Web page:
Florida Radio Analyst Clark
Provides A Different Perspective

By Woody Wommack
The Naples News

ESTERO, Fla. – Ever since polio infiltrated his body prior to his first birthday, Dave Clark has lived with crutches and leg braces.

“That’s what I grew up with. I grew up with four feet instead of two. I knew no other way, so I didn’t ever feel handicapped,” said the 57-year-old radio analyst for the Florida Everblades as he sat on a red disability scooter this week in his Cape Coral home.

Clark overcame his limitations to forge an unlikely career in baseball as a player, coach, scout and owner. Hockey, however, has been his primary passion dating back to his youth when he listened to Jim West call Baltimore Clippers games on WBAL.

“If I could have, I’d rather have been a pro hockey player,” said Clark, whose wife, Camilla, is due to give birth to the couple’s second child “any day now.”

Born and raised in Corning, N.Y., Clark endured ridicule as a youngster a half century ago.

“Here I was walking with crutches and two leg braces. Up through second grade, I was picked on mercilessly,” he recalled.

Classmates weren’t the only obstacles.

“Up until that point, physical education teachers would always tell me to go to the sidelines, that there was a chair there where you could sit down and watch. Being 5 or 6 years old, you do what you’re told,” Clark explained.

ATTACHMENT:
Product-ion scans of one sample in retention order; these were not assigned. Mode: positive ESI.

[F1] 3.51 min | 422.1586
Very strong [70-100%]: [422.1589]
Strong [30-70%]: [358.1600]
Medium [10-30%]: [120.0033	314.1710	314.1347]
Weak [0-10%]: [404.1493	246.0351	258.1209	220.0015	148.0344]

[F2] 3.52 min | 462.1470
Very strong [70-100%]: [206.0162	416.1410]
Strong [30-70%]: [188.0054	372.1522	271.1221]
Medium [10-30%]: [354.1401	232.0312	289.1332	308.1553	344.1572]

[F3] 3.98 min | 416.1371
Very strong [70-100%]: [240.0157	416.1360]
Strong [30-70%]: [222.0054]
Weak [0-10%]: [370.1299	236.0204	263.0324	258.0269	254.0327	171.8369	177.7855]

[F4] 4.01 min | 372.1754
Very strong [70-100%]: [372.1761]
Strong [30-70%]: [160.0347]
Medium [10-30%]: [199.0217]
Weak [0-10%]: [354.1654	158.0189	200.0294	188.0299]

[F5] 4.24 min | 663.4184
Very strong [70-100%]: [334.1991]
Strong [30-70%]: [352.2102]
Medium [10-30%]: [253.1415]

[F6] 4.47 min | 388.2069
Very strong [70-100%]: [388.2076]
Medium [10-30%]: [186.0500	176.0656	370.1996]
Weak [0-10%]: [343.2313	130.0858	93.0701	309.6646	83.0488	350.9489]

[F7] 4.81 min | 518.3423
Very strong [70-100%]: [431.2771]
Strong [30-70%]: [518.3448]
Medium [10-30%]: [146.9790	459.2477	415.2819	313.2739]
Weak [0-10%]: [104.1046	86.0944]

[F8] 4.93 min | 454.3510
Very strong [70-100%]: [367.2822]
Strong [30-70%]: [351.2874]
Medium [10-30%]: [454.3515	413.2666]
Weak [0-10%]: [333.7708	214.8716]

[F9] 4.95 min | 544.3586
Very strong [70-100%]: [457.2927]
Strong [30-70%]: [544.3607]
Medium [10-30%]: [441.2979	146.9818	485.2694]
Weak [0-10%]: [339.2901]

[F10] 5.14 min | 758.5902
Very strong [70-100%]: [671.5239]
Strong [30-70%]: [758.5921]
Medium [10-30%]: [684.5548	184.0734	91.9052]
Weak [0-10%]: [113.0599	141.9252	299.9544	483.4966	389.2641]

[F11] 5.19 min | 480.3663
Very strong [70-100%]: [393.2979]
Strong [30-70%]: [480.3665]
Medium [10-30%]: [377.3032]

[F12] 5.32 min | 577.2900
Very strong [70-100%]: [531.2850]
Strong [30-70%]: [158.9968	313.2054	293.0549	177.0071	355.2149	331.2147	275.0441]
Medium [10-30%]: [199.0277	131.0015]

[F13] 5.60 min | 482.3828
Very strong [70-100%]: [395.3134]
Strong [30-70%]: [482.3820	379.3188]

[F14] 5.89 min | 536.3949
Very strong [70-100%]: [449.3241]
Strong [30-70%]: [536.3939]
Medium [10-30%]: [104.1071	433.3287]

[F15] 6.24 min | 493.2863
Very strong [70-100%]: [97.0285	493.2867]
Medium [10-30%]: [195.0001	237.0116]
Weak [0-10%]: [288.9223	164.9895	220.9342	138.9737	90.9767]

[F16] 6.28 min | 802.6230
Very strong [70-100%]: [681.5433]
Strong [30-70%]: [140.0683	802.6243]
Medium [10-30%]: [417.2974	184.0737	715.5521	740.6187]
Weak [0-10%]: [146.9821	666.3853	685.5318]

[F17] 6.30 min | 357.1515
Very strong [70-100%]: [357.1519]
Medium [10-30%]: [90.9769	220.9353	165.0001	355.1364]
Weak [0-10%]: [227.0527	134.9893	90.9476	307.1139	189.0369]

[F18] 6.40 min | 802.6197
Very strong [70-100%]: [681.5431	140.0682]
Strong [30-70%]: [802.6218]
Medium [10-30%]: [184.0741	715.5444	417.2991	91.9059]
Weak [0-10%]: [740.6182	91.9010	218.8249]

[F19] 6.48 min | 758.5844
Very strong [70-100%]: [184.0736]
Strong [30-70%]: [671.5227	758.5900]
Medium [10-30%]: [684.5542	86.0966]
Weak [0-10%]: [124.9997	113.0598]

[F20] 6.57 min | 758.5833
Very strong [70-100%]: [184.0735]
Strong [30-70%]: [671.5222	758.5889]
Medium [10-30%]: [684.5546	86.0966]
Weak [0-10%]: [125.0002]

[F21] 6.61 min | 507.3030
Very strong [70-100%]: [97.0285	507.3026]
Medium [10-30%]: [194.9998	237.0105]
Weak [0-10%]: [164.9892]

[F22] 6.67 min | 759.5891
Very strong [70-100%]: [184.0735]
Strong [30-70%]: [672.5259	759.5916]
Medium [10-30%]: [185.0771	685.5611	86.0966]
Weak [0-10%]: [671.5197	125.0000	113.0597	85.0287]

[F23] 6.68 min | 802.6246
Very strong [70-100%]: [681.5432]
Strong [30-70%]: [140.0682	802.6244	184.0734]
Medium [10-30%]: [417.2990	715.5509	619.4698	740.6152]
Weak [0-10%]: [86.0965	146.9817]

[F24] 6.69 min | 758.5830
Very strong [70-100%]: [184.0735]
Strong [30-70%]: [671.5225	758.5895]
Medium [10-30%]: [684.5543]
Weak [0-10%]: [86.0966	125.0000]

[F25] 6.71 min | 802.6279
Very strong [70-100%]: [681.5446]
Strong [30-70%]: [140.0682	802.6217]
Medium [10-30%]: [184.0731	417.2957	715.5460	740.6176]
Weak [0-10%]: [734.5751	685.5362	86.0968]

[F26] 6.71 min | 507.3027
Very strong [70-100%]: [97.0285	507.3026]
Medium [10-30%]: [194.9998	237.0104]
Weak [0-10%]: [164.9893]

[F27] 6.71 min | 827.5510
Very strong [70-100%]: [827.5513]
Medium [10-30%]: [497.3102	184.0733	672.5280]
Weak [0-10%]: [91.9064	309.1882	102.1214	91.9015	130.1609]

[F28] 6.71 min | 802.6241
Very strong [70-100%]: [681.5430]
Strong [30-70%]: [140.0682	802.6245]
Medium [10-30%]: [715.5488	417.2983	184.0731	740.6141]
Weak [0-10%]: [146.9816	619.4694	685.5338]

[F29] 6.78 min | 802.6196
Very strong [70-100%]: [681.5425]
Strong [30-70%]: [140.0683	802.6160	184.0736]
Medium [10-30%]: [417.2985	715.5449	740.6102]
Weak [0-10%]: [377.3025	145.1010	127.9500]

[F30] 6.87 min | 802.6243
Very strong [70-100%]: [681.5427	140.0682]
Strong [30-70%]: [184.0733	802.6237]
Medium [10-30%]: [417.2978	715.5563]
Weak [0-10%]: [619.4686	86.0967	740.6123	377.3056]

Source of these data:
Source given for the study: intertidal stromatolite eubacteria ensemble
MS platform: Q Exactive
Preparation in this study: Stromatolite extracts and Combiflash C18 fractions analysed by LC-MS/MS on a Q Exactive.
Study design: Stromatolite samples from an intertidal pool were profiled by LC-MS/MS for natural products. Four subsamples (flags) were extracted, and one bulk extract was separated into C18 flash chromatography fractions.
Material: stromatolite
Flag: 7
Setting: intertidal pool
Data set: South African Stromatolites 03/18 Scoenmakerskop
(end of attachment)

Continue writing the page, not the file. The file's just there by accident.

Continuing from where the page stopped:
When a new PE teacher arrived at the start of third grade, Clark was ready to assume his usual role as a spectator. That day the activity was rope climbing.

“Automatically, I started heading to the sideline,” Clark remembered. “All of a sudden I heard this big booming voice, ‘Where do you think you’re going?'”

The teacher instructed Clark to do an about-face, which just about turned around the youngster’s world.

As his classmates soon discovered, Clark’s upper body strength — gained through the daily rigors of having to use crutches and leg braces — exceeded everyone’s expectations, including his.

“I went all the way to the top. I was the only kid to do it,” he said. “That taught me something right there. You can do things, but you’ve got to try first. The teacher said you may not be able to do some things, but you will never know until you try. That lesson sticks with me to this day. Kids started to look at me different. The next activity was baseball, and the rest is history.”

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